Rachel McMahon, a west Michigan teen obsessed with pop star Justin Bieber, made national headlines when she was identified — outed? — earlier this year as the unpaid author of nearly 700 BuzzFeed quizzes. "Digital life, like life in general, has positive and negative aspects," said Karen McDevitt, a Wayne State University instructor on new media. "Economically, digital media has not really found a sustainable business model. It's based on virality." That means, McDevitt said, companies must get a lot of attention. "The joy of the Internet is that we can access everything, and the problem with that goes back to that unsustainable business model," McDevitt added. "If you post something online, why should I have to pay to access that? The thinking is that it should be free. So how do we pay people to do that?"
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Science vs. Security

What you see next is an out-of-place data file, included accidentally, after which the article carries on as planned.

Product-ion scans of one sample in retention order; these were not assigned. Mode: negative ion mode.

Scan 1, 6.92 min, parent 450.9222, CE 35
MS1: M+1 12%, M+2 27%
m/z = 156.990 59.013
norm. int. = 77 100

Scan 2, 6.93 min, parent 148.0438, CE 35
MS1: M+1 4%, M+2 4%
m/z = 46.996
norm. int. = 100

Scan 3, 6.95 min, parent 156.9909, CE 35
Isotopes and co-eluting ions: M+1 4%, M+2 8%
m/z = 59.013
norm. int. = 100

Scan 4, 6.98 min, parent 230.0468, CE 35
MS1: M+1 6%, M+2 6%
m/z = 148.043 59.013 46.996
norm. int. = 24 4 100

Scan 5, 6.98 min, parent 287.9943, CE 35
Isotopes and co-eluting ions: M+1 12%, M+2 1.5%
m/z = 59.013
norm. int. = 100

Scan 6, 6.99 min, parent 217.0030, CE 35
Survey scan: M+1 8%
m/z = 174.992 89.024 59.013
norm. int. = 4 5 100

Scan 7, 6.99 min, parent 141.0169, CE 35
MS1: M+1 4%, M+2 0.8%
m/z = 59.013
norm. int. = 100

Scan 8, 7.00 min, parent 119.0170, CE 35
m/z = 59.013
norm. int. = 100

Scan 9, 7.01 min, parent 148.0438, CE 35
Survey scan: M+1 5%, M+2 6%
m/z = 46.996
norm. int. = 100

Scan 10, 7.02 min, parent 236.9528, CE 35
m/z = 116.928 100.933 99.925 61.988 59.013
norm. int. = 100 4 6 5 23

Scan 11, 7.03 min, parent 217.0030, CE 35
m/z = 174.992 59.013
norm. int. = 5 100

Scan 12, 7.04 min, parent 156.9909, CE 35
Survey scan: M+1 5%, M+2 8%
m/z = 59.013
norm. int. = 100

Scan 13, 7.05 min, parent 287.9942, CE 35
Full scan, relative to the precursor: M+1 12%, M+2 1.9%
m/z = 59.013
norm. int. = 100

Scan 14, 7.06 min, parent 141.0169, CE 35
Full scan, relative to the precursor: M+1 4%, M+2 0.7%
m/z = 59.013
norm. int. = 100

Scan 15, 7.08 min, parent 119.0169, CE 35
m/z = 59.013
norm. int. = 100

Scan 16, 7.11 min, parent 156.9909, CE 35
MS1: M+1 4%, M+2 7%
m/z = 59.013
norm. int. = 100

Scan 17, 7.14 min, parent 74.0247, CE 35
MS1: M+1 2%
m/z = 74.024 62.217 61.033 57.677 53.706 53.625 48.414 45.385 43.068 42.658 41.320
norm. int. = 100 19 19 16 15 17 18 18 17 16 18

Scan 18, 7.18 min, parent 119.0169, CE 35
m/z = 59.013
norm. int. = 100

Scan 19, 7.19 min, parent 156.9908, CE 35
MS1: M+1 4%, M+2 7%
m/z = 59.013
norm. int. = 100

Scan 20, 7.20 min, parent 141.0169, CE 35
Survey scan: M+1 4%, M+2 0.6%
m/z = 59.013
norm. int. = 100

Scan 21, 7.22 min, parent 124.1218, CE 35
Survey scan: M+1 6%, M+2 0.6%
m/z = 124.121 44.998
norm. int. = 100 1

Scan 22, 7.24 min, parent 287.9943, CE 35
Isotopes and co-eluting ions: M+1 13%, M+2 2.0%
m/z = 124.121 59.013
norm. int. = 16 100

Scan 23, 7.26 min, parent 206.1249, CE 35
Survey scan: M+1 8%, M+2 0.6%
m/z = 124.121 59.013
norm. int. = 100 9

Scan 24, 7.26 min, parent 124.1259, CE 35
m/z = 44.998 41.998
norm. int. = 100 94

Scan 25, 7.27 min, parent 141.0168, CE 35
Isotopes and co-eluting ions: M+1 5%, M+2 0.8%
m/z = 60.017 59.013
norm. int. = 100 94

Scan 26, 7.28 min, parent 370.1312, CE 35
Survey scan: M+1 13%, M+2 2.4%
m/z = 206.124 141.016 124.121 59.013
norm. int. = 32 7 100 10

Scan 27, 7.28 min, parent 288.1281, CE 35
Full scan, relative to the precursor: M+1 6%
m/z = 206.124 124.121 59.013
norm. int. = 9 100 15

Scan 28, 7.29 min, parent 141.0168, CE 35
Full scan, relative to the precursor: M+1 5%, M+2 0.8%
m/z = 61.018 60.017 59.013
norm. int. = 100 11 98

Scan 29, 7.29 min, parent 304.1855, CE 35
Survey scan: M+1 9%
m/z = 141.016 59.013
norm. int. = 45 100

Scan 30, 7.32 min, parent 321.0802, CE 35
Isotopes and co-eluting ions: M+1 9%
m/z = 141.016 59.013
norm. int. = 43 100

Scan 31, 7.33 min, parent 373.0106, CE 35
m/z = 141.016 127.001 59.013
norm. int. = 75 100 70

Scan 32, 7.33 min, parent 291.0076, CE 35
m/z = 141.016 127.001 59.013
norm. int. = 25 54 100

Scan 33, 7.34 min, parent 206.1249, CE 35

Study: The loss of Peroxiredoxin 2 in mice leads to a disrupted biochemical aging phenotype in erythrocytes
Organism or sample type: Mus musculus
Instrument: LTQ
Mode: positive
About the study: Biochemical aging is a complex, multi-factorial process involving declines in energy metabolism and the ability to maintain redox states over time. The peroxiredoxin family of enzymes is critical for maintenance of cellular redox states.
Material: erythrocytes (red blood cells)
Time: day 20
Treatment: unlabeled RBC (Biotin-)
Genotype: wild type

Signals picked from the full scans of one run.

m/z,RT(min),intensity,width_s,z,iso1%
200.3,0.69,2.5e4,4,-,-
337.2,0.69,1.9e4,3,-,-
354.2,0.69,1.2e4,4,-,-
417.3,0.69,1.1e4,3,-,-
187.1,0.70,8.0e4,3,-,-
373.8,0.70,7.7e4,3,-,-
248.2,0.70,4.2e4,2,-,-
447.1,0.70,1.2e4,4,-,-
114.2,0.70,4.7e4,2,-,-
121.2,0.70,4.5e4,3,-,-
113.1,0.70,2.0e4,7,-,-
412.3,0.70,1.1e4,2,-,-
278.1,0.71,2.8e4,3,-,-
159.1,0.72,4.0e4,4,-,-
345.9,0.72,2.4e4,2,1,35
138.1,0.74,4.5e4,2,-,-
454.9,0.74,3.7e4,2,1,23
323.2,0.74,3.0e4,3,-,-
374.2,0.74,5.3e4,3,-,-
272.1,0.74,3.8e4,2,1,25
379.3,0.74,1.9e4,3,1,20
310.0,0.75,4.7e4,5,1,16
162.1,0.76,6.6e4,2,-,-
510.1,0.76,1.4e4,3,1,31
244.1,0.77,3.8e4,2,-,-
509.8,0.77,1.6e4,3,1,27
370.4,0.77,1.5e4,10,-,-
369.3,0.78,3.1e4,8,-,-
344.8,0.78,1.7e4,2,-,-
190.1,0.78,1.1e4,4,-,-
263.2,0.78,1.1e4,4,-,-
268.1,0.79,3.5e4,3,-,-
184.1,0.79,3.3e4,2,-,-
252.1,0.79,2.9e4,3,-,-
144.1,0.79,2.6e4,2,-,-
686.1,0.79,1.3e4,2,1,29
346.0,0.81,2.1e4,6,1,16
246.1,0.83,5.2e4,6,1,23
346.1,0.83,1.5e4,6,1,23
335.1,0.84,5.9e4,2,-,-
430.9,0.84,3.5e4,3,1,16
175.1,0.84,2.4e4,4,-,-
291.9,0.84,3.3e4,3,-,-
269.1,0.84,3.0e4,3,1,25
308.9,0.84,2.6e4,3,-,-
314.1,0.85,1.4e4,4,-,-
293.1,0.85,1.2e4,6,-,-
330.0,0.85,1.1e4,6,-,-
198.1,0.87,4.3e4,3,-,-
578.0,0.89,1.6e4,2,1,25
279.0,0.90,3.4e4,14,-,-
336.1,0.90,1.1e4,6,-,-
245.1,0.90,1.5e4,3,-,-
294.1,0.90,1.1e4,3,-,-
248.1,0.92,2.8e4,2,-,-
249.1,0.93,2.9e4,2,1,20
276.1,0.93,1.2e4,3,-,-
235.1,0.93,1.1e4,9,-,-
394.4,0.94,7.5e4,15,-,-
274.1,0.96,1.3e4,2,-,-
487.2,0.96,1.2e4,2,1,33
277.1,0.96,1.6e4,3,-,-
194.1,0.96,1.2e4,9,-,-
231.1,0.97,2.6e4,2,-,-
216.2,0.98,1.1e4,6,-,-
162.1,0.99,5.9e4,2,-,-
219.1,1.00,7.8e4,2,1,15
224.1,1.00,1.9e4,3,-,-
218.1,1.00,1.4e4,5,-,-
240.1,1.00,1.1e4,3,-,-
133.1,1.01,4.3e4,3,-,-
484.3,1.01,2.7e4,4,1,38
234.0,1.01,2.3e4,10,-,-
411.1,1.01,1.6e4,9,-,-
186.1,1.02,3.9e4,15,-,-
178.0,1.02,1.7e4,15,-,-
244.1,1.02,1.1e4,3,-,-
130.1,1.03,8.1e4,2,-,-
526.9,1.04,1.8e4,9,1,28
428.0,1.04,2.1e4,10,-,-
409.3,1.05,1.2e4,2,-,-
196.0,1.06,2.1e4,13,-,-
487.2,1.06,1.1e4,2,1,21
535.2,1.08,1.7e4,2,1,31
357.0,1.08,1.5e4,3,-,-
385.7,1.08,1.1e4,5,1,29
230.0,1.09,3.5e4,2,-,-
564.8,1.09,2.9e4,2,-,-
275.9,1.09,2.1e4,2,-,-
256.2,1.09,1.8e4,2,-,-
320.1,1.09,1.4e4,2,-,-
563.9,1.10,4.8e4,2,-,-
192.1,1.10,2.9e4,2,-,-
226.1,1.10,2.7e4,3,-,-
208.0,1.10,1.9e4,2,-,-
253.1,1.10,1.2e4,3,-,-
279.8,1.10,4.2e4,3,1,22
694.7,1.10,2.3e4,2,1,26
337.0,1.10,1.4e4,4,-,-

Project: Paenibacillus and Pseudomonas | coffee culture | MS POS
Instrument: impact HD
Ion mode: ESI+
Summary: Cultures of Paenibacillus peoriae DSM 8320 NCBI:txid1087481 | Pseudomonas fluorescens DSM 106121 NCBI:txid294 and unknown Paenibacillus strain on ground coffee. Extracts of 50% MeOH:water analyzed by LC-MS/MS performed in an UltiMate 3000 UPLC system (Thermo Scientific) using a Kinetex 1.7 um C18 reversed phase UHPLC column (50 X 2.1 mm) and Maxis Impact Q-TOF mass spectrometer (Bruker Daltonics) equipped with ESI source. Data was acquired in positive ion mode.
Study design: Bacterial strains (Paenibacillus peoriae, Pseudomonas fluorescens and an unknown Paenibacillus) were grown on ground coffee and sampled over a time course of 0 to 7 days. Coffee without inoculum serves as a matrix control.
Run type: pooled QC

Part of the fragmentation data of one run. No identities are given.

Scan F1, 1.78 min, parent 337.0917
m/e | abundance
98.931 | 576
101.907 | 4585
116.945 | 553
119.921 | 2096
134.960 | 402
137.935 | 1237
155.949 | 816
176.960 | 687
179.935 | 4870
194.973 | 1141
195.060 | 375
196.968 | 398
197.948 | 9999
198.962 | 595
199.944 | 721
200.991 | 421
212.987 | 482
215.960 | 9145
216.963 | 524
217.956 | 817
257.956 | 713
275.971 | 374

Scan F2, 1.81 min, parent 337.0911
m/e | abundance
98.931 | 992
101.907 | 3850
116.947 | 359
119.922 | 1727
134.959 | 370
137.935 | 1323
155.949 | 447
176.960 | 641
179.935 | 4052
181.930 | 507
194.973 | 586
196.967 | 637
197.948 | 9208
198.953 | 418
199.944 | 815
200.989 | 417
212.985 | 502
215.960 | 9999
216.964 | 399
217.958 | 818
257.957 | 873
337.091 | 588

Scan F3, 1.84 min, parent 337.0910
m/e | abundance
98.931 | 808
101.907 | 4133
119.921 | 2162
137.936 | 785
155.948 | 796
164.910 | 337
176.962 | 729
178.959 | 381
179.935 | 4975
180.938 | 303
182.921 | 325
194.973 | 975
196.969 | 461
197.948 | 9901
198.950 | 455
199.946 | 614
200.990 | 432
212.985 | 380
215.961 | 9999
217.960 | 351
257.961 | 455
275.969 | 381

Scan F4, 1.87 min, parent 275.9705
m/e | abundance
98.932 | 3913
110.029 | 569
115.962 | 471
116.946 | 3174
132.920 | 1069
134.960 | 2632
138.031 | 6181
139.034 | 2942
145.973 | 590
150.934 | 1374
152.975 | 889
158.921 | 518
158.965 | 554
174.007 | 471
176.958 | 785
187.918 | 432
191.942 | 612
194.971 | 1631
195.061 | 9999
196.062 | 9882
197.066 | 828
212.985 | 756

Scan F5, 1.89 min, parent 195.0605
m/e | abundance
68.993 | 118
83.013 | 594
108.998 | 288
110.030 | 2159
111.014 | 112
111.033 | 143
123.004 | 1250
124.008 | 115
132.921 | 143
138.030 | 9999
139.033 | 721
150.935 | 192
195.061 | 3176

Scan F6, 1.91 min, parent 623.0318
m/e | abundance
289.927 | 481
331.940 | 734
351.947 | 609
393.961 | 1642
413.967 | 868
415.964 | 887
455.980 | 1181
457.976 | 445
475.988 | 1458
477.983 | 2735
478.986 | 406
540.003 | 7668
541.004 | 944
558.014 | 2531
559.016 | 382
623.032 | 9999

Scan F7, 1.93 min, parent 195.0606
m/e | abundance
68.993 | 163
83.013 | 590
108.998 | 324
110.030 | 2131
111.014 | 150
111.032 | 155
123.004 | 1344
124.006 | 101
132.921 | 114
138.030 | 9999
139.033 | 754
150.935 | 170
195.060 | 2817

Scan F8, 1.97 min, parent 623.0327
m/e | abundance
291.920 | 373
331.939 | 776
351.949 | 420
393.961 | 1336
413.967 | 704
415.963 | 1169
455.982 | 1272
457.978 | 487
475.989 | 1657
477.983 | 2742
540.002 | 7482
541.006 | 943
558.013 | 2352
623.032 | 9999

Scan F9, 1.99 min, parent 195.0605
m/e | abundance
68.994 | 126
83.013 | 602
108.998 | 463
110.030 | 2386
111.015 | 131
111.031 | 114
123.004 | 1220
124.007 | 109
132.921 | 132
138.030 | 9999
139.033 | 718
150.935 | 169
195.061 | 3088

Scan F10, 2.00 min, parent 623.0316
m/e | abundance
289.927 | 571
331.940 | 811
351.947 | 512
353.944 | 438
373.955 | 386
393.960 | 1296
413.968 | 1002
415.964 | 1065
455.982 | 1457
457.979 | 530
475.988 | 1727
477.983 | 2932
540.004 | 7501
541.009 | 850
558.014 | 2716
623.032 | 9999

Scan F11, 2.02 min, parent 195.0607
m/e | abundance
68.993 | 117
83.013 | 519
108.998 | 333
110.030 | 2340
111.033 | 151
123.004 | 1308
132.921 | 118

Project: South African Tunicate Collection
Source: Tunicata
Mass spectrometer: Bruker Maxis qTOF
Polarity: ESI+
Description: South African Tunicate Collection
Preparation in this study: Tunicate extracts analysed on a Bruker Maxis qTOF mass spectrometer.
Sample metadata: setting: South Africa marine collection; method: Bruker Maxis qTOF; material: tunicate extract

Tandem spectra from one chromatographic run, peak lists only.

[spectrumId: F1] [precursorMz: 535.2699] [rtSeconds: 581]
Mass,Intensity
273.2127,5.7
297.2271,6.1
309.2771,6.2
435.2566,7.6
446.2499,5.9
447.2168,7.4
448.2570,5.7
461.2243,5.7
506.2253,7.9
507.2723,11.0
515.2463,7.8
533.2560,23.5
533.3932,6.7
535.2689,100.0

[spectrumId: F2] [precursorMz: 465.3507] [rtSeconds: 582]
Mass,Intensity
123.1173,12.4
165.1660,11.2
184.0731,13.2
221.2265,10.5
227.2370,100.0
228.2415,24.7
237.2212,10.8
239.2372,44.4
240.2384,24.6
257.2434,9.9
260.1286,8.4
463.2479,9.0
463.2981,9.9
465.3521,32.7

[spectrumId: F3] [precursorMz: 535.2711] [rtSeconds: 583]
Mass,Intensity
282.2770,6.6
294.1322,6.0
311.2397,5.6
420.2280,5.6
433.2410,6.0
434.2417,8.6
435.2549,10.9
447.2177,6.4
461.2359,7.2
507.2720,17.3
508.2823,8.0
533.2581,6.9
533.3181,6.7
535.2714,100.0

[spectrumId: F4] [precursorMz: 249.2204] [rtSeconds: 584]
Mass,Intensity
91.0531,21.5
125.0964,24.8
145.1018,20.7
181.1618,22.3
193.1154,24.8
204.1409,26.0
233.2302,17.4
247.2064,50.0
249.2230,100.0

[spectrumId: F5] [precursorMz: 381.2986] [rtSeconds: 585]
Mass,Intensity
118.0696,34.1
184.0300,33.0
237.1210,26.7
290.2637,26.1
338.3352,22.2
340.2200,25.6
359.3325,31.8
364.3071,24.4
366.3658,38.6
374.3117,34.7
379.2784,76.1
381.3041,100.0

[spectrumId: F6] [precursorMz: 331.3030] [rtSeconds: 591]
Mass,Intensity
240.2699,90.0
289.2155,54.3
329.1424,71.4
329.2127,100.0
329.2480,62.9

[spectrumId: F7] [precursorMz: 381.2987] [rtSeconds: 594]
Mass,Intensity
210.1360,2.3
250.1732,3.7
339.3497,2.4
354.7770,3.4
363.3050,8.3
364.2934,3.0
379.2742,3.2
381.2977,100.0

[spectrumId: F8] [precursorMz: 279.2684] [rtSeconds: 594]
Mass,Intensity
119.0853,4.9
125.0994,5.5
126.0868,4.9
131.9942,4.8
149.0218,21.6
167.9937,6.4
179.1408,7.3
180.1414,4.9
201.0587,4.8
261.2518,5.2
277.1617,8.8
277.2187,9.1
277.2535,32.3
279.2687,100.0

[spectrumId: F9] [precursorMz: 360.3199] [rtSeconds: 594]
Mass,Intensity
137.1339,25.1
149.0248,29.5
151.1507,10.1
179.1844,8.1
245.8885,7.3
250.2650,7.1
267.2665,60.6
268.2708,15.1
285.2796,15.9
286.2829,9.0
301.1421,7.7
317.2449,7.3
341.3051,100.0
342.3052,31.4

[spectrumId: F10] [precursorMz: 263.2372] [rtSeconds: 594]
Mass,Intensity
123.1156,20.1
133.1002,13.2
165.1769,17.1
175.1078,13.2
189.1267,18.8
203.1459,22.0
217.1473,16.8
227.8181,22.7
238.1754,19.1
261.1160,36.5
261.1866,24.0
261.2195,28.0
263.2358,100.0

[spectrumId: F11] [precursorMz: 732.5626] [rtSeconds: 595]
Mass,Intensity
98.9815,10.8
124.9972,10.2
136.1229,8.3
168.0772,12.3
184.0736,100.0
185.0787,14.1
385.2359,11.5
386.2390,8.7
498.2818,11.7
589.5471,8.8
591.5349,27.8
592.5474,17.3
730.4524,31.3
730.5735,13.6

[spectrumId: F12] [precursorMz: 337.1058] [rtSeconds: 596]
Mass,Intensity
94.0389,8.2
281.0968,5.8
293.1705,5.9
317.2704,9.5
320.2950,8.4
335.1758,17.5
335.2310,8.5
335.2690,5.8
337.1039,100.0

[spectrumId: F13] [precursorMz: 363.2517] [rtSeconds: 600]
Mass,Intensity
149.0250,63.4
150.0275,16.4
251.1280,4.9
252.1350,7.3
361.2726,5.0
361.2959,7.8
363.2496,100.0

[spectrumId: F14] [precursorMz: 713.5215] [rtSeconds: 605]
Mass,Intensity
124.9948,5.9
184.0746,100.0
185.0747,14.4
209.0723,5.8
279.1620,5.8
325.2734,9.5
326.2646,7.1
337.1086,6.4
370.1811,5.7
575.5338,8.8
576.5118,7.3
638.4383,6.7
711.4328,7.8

Over the past year and a half, national security agencies, federal granting agencies, the White House and members of Congress have all signaled their increasing concern about international students or scholars who might seek to exploit the openness of the U.S. academic environment for their own -- or their nations' -- gain. "I don’t think it’s necessarily that anything has changed so much as there’s just a growing awareness that there is a potential issue," said M. Roy Wilson, the president of Wayne State University and co-chair of the NIH working group on foreign influences on research integrity. "I do want to emphasize I think everybody on the committee -- most of us were university presidents -- were very, very, very sensitive to the fact that most foreign scientists who get NIH grants and who collaborate with scientists here, the vast, vast majority are very productive and have contributed a huge amount to science and are playing by the rules. We want to make sure that we don’t stigmatize the overwhelming majority of foreign investigators. But having said that, there’s just a growing awareness that there has been some small but nonetheless important problem that has to be addressed."